An item in the current account of the balance of payments, refers to inflows and out flows of funds for items including gifts, foreign aid, and pensions.
A type of trading bloc, consisting of a group of countries that fulfil the requirements of a free trade area(elimination of trade barriers between members) and in addition adopt a common policy towards all non-member countries; members of a customs union also act as a group in all trade negotiations and agreements with non-members. It achieves a higher degree of economic integration than a free trade area, but lower than a common market.
In the balance of payments, they refer to payments made to other countries, entering the balance of payments accounts with a minus sign; they represent an outflow of foreign exchange from a country.
(of a currency) Refers to a decrease in the value of a currency in the context of a floating (or flexible) exchange rate system or managed exchange rate system (to be compared with devaluation, which is a decrease in currency value in a fixed exchange rate system). (Note that depreciation also refers to capital goods that become worn out and are discarded.)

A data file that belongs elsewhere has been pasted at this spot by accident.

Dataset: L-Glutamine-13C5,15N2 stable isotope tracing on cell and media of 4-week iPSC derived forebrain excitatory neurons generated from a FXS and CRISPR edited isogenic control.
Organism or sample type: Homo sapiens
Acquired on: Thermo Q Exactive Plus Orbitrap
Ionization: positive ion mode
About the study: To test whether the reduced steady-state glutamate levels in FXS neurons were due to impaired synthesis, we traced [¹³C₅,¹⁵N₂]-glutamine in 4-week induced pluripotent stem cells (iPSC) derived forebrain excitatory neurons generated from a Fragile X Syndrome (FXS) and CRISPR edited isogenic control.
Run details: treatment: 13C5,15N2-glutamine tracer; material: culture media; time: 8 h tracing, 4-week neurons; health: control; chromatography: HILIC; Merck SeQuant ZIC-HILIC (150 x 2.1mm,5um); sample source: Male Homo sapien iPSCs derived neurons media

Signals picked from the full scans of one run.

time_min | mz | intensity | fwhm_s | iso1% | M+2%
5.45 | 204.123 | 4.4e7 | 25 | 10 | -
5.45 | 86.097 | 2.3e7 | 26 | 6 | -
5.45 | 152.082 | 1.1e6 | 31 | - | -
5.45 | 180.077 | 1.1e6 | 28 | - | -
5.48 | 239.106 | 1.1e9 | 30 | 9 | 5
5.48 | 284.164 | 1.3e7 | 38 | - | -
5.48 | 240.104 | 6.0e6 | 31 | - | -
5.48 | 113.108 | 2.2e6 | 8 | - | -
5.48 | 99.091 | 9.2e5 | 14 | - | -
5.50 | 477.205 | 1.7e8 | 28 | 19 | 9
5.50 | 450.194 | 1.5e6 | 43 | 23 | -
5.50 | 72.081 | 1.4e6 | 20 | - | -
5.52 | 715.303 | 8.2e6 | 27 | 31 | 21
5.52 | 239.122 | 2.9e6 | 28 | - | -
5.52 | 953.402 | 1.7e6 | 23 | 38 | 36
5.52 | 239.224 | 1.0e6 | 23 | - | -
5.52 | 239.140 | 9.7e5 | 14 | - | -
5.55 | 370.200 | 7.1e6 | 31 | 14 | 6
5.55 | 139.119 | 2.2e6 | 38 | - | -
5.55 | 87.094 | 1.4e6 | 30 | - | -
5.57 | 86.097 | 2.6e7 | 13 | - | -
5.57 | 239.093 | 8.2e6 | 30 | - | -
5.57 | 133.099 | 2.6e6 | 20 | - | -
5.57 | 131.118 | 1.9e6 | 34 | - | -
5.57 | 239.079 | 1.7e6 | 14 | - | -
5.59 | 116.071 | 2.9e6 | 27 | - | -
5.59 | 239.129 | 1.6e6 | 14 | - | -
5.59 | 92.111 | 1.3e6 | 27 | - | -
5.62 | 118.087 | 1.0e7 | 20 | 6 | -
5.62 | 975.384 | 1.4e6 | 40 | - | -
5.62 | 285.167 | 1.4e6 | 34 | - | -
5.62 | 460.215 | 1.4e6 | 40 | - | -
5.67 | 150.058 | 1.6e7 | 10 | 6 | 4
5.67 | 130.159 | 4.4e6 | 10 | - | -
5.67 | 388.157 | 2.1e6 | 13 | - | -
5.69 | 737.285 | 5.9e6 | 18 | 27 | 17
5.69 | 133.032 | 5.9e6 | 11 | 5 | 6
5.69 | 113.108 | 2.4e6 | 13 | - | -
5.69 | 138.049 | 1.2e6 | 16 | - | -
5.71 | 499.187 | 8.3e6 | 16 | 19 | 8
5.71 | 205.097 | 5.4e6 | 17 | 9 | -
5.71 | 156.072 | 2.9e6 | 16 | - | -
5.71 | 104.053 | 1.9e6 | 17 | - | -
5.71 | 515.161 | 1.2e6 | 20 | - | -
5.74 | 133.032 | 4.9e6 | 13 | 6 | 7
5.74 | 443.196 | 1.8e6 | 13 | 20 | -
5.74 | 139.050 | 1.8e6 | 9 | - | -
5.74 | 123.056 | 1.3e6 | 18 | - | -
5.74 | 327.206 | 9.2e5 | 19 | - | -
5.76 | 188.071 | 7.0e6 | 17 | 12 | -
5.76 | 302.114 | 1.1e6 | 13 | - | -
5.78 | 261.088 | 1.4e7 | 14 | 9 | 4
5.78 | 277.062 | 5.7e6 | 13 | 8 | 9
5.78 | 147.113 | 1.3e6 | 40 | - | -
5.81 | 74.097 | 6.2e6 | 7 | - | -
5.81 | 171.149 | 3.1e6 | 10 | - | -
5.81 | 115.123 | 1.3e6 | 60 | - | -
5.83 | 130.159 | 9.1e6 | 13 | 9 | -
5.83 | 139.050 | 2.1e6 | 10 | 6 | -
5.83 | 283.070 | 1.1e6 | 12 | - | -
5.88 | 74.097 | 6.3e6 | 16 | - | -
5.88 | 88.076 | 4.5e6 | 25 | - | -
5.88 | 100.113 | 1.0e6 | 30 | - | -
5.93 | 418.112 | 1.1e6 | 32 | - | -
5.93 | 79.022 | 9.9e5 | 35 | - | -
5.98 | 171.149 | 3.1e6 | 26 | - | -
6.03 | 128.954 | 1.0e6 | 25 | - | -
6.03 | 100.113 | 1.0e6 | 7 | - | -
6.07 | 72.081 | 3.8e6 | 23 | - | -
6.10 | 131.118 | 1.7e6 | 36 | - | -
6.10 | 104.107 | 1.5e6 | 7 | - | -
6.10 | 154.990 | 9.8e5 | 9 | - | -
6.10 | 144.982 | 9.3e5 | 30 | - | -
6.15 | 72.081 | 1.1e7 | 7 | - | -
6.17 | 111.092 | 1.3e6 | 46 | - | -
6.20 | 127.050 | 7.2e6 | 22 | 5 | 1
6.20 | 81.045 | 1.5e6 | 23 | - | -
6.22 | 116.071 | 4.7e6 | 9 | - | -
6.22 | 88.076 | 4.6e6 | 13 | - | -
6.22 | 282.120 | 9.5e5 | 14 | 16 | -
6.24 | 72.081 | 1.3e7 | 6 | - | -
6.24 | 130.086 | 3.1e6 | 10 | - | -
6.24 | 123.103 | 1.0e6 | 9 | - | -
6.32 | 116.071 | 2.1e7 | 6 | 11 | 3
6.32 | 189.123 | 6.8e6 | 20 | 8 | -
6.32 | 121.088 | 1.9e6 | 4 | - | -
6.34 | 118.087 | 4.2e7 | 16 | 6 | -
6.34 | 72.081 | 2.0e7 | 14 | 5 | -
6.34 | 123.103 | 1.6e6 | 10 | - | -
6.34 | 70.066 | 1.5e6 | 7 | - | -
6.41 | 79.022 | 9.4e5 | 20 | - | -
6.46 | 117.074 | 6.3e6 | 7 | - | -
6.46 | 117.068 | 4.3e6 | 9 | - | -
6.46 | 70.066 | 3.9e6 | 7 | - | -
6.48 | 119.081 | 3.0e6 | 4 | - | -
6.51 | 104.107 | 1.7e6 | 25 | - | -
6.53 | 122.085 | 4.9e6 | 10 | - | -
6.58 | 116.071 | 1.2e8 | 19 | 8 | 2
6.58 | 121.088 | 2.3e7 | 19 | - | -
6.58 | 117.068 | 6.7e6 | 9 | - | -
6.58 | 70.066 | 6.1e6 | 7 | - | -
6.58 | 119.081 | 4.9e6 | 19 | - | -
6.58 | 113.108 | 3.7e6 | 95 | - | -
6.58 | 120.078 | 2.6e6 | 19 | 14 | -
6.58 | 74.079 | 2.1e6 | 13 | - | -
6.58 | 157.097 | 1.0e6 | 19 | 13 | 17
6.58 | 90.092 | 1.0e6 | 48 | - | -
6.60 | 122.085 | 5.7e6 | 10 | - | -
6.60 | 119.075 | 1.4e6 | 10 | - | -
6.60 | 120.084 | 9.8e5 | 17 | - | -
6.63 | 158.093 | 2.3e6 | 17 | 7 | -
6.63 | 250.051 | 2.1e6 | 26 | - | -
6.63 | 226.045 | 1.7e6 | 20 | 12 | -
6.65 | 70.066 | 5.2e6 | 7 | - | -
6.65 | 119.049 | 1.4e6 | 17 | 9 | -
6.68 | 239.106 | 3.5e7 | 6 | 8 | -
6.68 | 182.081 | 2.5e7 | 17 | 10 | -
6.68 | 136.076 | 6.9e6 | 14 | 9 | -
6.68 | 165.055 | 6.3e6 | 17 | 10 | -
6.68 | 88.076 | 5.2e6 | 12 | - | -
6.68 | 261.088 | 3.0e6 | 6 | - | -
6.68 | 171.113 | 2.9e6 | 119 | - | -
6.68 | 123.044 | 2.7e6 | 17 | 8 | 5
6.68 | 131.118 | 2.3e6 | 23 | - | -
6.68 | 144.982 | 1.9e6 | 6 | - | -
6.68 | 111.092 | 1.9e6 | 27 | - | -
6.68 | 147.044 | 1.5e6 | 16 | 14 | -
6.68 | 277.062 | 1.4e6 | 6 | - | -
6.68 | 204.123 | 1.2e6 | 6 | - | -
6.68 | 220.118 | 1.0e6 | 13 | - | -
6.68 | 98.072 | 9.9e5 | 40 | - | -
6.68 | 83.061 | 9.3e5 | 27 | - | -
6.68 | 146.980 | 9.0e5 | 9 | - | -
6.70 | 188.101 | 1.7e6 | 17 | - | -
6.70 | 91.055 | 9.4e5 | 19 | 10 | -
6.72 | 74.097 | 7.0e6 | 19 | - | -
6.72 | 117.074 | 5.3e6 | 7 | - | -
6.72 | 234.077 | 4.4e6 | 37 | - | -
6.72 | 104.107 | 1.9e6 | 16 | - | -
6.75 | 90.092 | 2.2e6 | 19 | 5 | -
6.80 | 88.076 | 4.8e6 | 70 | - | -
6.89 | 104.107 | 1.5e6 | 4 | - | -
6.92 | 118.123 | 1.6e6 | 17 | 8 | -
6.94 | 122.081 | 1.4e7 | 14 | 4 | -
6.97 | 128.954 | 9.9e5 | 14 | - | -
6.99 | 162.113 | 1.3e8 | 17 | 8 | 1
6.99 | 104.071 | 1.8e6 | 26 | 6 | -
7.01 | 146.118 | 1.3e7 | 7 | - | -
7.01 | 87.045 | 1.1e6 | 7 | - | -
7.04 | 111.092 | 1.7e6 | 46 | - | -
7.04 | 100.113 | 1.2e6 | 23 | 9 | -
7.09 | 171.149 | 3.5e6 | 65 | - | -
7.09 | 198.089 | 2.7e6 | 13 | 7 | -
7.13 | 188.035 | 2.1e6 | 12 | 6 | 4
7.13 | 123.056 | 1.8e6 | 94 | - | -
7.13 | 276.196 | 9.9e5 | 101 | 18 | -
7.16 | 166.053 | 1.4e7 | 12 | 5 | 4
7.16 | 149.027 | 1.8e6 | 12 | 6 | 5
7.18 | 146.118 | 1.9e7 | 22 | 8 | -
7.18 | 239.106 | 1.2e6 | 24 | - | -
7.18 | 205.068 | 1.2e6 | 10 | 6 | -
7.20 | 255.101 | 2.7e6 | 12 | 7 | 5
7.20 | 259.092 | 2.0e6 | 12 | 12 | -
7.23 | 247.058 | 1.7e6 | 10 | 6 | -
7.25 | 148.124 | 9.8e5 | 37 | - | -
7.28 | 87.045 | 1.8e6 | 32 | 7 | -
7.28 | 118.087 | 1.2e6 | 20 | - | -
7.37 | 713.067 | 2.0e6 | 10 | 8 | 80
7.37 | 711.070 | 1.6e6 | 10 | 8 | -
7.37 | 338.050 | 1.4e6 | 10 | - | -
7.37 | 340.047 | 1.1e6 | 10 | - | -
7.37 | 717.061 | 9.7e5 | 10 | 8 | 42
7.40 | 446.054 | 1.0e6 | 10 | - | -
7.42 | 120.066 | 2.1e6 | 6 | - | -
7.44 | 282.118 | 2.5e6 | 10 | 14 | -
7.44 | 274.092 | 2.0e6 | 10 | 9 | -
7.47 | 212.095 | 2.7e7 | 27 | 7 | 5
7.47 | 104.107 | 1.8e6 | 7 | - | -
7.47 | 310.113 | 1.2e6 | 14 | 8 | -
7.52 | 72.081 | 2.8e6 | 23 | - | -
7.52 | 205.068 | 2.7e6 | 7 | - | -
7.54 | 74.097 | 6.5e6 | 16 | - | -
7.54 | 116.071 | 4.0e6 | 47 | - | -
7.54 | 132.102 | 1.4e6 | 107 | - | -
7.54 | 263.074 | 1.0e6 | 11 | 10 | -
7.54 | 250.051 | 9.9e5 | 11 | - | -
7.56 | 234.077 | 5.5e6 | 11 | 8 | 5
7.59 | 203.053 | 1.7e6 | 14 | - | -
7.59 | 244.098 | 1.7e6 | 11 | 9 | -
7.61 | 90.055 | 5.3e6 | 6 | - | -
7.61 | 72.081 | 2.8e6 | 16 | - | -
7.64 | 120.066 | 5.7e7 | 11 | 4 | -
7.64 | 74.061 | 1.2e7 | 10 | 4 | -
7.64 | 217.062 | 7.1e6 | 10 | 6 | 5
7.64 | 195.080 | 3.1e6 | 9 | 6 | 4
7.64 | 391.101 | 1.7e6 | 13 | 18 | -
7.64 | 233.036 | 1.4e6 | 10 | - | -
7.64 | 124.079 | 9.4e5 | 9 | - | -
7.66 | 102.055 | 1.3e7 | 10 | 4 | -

deterioration in the terms of trade
A decrease in the value of the terms of trade index. See terms of trade.
devaluation (of a currency)
Refers to a decrease in the value of a currency in the context of a fixed exchange rate system (to be compared with depreciation, which is a decrease in currency value in the context of a floating (or flexible) or managed exchange rate system).
In the balance of payments, refers to inflows or outflows of funds for the purpose of foreign direct investment. See foreign direct investment.
Generally refers to change involving greater variety, and is used to refer to increasing the variety of goods and services produced and/or exported by a country; it is the opposite of specialisation.
The practice of selling a good in international markets at a price that is below the cost of producing it (usually by providing export subsidies); while it is illegal according to international trade rules, many countries practise it anyway. Forms the basis of the anti-dumping argument in favour of trade protection. See also anti-dumping